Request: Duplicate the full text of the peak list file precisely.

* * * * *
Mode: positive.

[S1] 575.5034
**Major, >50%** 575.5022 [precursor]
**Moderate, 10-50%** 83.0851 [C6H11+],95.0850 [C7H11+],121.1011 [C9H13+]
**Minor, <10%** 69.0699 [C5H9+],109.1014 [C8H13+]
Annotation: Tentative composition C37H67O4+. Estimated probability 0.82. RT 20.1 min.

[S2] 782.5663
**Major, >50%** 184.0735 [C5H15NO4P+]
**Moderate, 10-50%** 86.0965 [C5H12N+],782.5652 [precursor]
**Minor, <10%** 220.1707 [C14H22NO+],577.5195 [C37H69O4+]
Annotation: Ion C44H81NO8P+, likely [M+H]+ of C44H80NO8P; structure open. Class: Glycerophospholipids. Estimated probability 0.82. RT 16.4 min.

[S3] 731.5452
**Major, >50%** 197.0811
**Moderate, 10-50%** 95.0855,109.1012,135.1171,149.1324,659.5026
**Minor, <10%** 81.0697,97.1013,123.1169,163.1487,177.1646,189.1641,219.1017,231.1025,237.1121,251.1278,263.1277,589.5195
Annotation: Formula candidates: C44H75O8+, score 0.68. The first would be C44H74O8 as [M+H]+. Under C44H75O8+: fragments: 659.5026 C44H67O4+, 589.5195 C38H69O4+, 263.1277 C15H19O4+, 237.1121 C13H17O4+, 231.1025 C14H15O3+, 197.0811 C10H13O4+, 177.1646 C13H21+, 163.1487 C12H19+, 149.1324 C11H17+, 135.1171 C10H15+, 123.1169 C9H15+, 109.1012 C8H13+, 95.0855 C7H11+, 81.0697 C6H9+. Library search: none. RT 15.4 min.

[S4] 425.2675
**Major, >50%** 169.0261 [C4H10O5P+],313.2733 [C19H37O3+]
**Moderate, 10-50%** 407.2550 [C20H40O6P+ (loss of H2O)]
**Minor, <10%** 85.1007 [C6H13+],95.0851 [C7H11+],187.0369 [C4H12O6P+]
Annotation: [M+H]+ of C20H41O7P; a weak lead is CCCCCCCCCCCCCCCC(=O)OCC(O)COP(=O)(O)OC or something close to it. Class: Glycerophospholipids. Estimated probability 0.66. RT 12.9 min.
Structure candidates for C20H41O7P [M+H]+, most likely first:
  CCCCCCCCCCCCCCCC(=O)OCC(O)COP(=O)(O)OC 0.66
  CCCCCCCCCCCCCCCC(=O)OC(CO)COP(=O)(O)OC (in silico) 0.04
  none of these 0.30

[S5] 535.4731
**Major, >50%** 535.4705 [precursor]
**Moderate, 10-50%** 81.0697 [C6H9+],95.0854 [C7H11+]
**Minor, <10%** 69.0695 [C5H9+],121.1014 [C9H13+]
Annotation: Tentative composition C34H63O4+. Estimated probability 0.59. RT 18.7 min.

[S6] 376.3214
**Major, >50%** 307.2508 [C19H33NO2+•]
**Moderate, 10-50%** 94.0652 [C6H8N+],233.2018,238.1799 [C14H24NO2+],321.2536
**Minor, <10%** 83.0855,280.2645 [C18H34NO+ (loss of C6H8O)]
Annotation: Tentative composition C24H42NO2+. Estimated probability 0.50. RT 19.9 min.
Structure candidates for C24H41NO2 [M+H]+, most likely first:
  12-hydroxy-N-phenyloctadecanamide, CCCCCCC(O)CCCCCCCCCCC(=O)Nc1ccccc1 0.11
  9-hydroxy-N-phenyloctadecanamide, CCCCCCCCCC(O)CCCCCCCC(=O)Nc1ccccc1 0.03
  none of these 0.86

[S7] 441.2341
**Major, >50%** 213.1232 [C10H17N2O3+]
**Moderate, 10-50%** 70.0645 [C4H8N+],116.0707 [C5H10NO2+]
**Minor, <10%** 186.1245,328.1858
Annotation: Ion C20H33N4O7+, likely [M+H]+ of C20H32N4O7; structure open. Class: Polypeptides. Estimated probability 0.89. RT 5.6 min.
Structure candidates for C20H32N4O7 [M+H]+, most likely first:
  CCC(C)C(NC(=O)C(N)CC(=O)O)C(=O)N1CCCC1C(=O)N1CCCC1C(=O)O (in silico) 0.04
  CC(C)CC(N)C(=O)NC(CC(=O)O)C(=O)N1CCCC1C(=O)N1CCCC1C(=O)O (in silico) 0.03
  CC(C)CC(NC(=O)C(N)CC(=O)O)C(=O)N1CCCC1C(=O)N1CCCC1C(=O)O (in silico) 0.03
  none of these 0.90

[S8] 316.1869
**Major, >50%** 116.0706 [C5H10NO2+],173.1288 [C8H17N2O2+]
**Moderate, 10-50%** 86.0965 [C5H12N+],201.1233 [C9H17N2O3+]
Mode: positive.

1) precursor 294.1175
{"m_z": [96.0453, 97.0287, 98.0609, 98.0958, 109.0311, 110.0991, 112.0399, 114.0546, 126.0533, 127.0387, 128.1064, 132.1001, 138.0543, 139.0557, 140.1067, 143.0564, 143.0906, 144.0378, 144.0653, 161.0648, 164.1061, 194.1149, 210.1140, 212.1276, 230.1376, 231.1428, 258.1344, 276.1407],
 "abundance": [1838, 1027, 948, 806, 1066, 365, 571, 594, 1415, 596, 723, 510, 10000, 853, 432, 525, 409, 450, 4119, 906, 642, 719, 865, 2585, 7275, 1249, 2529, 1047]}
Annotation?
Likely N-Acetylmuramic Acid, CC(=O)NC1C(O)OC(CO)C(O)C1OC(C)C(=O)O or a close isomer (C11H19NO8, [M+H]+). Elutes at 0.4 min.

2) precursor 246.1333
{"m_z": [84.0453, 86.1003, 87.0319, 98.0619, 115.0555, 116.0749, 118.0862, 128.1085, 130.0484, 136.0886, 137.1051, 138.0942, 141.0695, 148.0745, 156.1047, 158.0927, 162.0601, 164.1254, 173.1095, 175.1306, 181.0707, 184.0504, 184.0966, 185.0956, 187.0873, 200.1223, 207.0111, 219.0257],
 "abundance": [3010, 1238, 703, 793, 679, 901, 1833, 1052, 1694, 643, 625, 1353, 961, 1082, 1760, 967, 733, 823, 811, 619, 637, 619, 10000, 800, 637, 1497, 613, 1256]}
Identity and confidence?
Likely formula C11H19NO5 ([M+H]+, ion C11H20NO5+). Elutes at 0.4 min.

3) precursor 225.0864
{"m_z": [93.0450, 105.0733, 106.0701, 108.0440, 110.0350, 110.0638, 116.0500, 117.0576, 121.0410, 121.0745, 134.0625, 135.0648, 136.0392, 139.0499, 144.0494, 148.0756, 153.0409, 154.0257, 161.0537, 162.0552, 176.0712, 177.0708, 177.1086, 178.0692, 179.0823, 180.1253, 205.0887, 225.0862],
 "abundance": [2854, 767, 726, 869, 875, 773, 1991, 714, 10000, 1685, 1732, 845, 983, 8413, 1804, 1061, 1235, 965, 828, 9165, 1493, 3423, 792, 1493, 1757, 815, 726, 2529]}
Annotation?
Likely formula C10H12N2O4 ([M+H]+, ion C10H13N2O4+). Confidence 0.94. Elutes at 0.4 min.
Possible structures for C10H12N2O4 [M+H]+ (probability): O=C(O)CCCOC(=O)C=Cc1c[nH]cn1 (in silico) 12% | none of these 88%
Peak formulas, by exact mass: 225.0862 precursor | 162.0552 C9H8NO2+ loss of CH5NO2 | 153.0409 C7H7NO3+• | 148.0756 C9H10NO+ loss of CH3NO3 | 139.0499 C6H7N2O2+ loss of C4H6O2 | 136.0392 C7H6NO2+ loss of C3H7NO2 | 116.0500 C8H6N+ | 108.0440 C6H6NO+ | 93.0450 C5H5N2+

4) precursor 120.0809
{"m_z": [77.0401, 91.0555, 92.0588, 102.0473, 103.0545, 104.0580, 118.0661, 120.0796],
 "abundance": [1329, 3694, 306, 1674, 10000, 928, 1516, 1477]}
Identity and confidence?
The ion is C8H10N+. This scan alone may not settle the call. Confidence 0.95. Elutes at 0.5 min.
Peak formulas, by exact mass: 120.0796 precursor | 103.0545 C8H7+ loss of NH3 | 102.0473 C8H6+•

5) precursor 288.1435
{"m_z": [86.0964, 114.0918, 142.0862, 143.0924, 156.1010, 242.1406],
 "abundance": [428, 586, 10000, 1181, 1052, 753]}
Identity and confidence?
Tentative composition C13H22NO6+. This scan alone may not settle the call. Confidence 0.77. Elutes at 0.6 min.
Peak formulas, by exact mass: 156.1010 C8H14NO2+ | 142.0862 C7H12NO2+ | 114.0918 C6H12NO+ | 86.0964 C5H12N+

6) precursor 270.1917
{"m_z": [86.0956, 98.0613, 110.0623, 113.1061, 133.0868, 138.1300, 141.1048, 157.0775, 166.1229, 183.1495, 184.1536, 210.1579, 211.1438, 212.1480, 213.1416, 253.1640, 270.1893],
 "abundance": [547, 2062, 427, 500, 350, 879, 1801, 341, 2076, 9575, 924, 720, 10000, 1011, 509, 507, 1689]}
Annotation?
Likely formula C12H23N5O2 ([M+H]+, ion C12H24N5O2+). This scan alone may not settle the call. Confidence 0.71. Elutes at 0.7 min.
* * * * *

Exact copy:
Mode: positive.

[S1] 575.5034
**Major, >50%** 575.5022 [precursor]
**Moderate, 10-50%** 83.0851 [C6H11+],95.0850 [C7H11+],121.1011 [C9H13+]
**Minor, <10%** 69.0699 [C5H9+],109.1014 [C8H13+]
Annotation: Tentative composition C37H67O4+. Estimated probability 0.82. RT 20.1 min.

[S2] 782.5663
**Major, >50%** 184.0735 [C5H15NO4P+]
**Moderate, 10-50%** 86.0965 [C5H12N+],782.5652 [precursor]
**Minor, <10%** 220.1707 [C14H22NO+],577.5195 [C37H69O4+]
Annotation: Ion C44H81NO8P+, likely [M+H]+ of C44H80NO8P; structure open. Class: Glycerophospholipids. Estimated probability 0.82. RT 16.4 min.

[S3] 731.5452
**Major, >50%** 197.0811
**Moderate, 10-50%** 95.0855,109.1012,135.1171,149.1324,659.5026
**Minor, <10%** 81.0697,97.1013,123.1169,163.1487,177.1646,189.1641,219.1017,231.1025,237.1121,251.1278,263.1277,589.5195
Annotation: Formula candidates: C44H75O8+, score 0.68. The first would be C44H74O8 as [M+H]+. Under C44H75O8+: fragments: 659.5026 C44H67O4+, 589.5195 C38H69O4+, 263.1277 C15H19O4+, 237.1121 C13H17O4+, 231.1025 C14H15O3+, 197.0811 C10H13O4+, 177.1646 C13H21+, 163.1487 C12H19+, 149.1324 C11H17+, 135.1171 C10H15+, 123.1169 C9H15+, 109.1012 C8H13+, 95.0855 C7H11+, 81.0697 C6H9+. Library search: none. RT 15.4 min.

[S4] 425.2675
**Major, >50%** 169.0261 [C4H10O5P+],313.2733 [C19H37O3+]
**Moderate, 10-50%** 407.2550 [C20H40O6P+ (loss of H2O)]
**Minor, <10%** 85.1007 [C6H13+],95.0851 [C7H11+],187.0369 [C4H12O6P+]
Annotation: [M+H]+ of C20H41O7P; a weak lead is CCCCCCCCCCCCCCCC(=O)OCC(O)COP(=O)(O)OC or something close to it. Class: Glycerophospholipids. Estimated probability 0.66. RT 12.9 min.
Structure candidates for C20H41O7P [M+H]+, most likely first:
  CCCCCCCCCCCCCCCC(=O)OCC(O)COP(=O)(O)OC 0.66
  CCCCCCCCCCCCCCCC(=O)OC(CO)COP(=O)(O)OC (in silico) 0.04
  none of these 0.30

[S5] 535.4731
**Major, >50%** 535.4705 [precursor]
**Moderate, 10-50%** 81.0697 [C6H9+],95.0854 [C7H11+]
**Minor, <10%** 69.0695 [C5H9+],121.1014 [C9H13+]
Annotation: Tentative composition C34H63O4+. Estimated probability 0.59. RT 18.7 min.

[S6] 376.3214
**Major, >50%** 307.2508 [C19H33NO2+•]
**Moderate, 10-50%** 94.0652 [C6H8N+],233.2018,238.1799 [C14H24NO2+],321.2536
**Minor, <10%** 83.0855,280.2645 [C18H34NO+ (loss of C6H8O)]
Annotation: Tentative composition C24H42NO2+. Estimated probability 0.50. RT 19.9 min.
Structure candidates for C24H41NO2 [M+H]+, most likely first:
  12-hydroxy-N-phenyloctadecanamide, CCCCCCC(O)CCCCCCCCCCC(=O)Nc1ccccc1 0.11
  9-hydroxy-N-phenyloctadecanamide, CCCCCCCCCC(O)CCCCCCCC(=O)Nc1ccccc1 0.03
  none of these 0.86

[S7] 441.2341
**Major, >50%** 213.1232 [C10H17N2O3+]
**Moderate, 10-50%** 70.0645 [C4H8N+],116.0707 [C5H10NO2+]
**Minor, <10%** 186.1245,328.1858
Annotation: Ion C20H33N4O7+, likely [M+H]+ of C20H32N4O7; structure open. Class: Polypeptides. Estimated probability 0.89. RT 5.6 min.
Structure candidates for C20H32N4O7 [M+H]+, most likely first:
  CCC(C)C(NC(=O)C(N)CC(=O)O)C(=O)N1CCCC1C(=O)N1CCCC1C(=O)O (in silico) 0.04
  CC(C)CC(N)C(=O)NC(CC(=O)O)C(=O)N1CCCC1C(=O)N1CCCC1C(=O)O (in silico) 0.03
  CC(C)CC(NC(=O)C(N)CC(=O)O)C(=O)N1CCCC1C(=O)N1CCCC1C(=O)O (in silico) 0.03
  none of these 0.90

[S8] 316.1869
**Major, >50%** 116.0706 [C5H10NO2+],173.1288 [C8H17N2O2+]
**Moderate, 10-50%** 86.0965 [C5H12N+],201.1233 [C9H17N2O3+]
Mode: positive.

1) precursor 294.1175
{"m_z": [96.0453, 97.0287, 98.0609, 98.0958, 109.0311, 110.0991, 112.0399, 114.0546, 126.0533, 127.0387, 128.1064, 132.1001, 138.0543, 139.0557, 140.1067, 143.0564, 143.0906, 144.0378, 144.0653, 161.0648, 164.1061, 194.1149, 210.1140, 212.1276, 230.1376, 231.1428, 258.1344, 276.1407],
 "abundance": [1838, 1027, 948, 806, 1066, 365, 571, 594, 1415, 596, 723, 510, 10000, 853, 432, 525, 409, 450, 4119, 906, 642, 719, 865, 2585, 7275, 1249, 2529, 1047]}
Annotation?
Likely N-Acetylmuramic Acid, CC(=O)NC1C(O)OC(CO)C(O)C1OC(C)C(=O)O or a close isomer (C11H19NO8, [M+H]+). Elutes at 0.4 min.

2) precursor 246.1333
{"m_z": [84.0453, 86.1003, 87.0319, 98.0619, 115.0555, 116.0749, 118.0862, 128.1085, 130.0484, 136.0886, 137.1051, 138.0942, 141.0695, 148.0745, 156.1047, 158.0927, 162.0601, 164.1254, 173.1095, 175.1306, 181.0707, 184.0504, 184.0966, 185.0956, 187.0873, 200.1223, 207.0111, 219.0257],
 "abundance": [3010, 1238, 703, 793, 679, 901, 1833, 1052, 1694, 643, 625, 1353, 961, 1082, 1760, 967, 733, 823, 811, 619, 637, 619, 10000, 800, 637, 1497, 613, 1256]}
Identity and confidence?
Likely formula C11H19NO5 ([M+H]+, ion C11H20NO5+). Elutes at 0.4 min.

3) precursor 225.0864
{"m_z": [93.0450, 105.0733, 106.0701, 108.0440, 110.0350, 110.0638, 116.0500, 117.0576, 121.0410, 121.0745, 134.0625, 135.0648, 136.0392, 139.0499, 144.0494, 148.0756, 153.0409, 154.0257, 161.0537, 162.0552, 176.0712, 177.0708, 177.1086, 178.0692, 179.0823, 180.1253, 205.0887, 225.0862],
 "abundance": [2854, 767, 726, 869, 875, 773, 1991, 714, 10000, 1685, 1732, 845, 983, 8413, 1804, 1061, 1235, 965, 828, 9165, 1493, 3423, 792, 1493, 1757, 815, 726, 2529]}
Annotation?
Likely formula C10H12N2O4 ([M+H]+, ion C10H13N2O4+). Confidence 0.94. Elutes at 0.4 min.
Possible structures for C10H12N2O4 [M+H]+ (probability): O=C(O)CCCOC(=O)C=Cc1c[nH]cn1 (in silico) 12% | none of these 88%
Peak formulas, by exact mass: 225.0862 precursor | 162.0552 C9H8NO2+ loss of CH5NO2 | 153.0409 C7H7NO3+• | 148.0756 C9H10NO+ loss of CH3NO3 | 139.0499 C6H7N2O2+ loss of C4H6O2 | 136.0392 C7H6NO2+ loss of C3H7NO2 | 116.0500 C8H6N+ | 108.0440 C6H6NO+ | 93.0450 C5H5N2+

4) precursor 120.0809
{"m_z": [77.0401, 91.0555, 92.0588, 102.0473, 103.0545, 104.0580, 118.0661, 120.0796],
 "abundance": [1329, 3694, 306, 1674, 10000, 928, 1516, 1477]}
Identity and confidence?
The ion is C8H10N+. This scan alone may not settle the call. Confidence 0.95. Elutes at 0.5 min.
Peak formulas, by exact mass: 120.0796 precursor | 103.0545 C8H7+ loss of NH3 | 102.0473 C8H6+•

5) precursor 288.1435
{"m_z": [86.0964, 114.0918, 142.0862, 143.0924, 156.1010, 242.1406],
 "abundance": [428, 586, 10000, 1181, 1052, 753]}
Identity and confidence?
Tentative composition C13H22NO6+. This scan alone may not settle the call. Confidence 0.77. Elutes at 0.6 min.
Peak formulas, by exact mass: 156.1010 C8H14NO2+ | 142.0862 C7H12NO2+ | 114.0918 C6H12NO+ | 86.0964 C5H12N+

6) precursor 270.1917
{"m_z": [86.0956, 98.0613, 110.0623, 113.1061, 133.0868, 138.1300, 141.1048, 157.0775, 166.1229, 183.1495, 184.1536, 210.1579, 211.1438, 212.1480, 213.1416, 253.1640, 270.1893],
 "abundance": [547, 2062, 427, 500, 350, 879, 1801, 341, 2076, 9575, 924, 720, 10000, 1011, 509, 507, 1689]}
Annotation?
Likely formula C12H23N5O2 ([M+H]+, ion C12H24N5O2+). This scan alone may not settle the call. Confidence 0.71. Elutes at 0.7 min.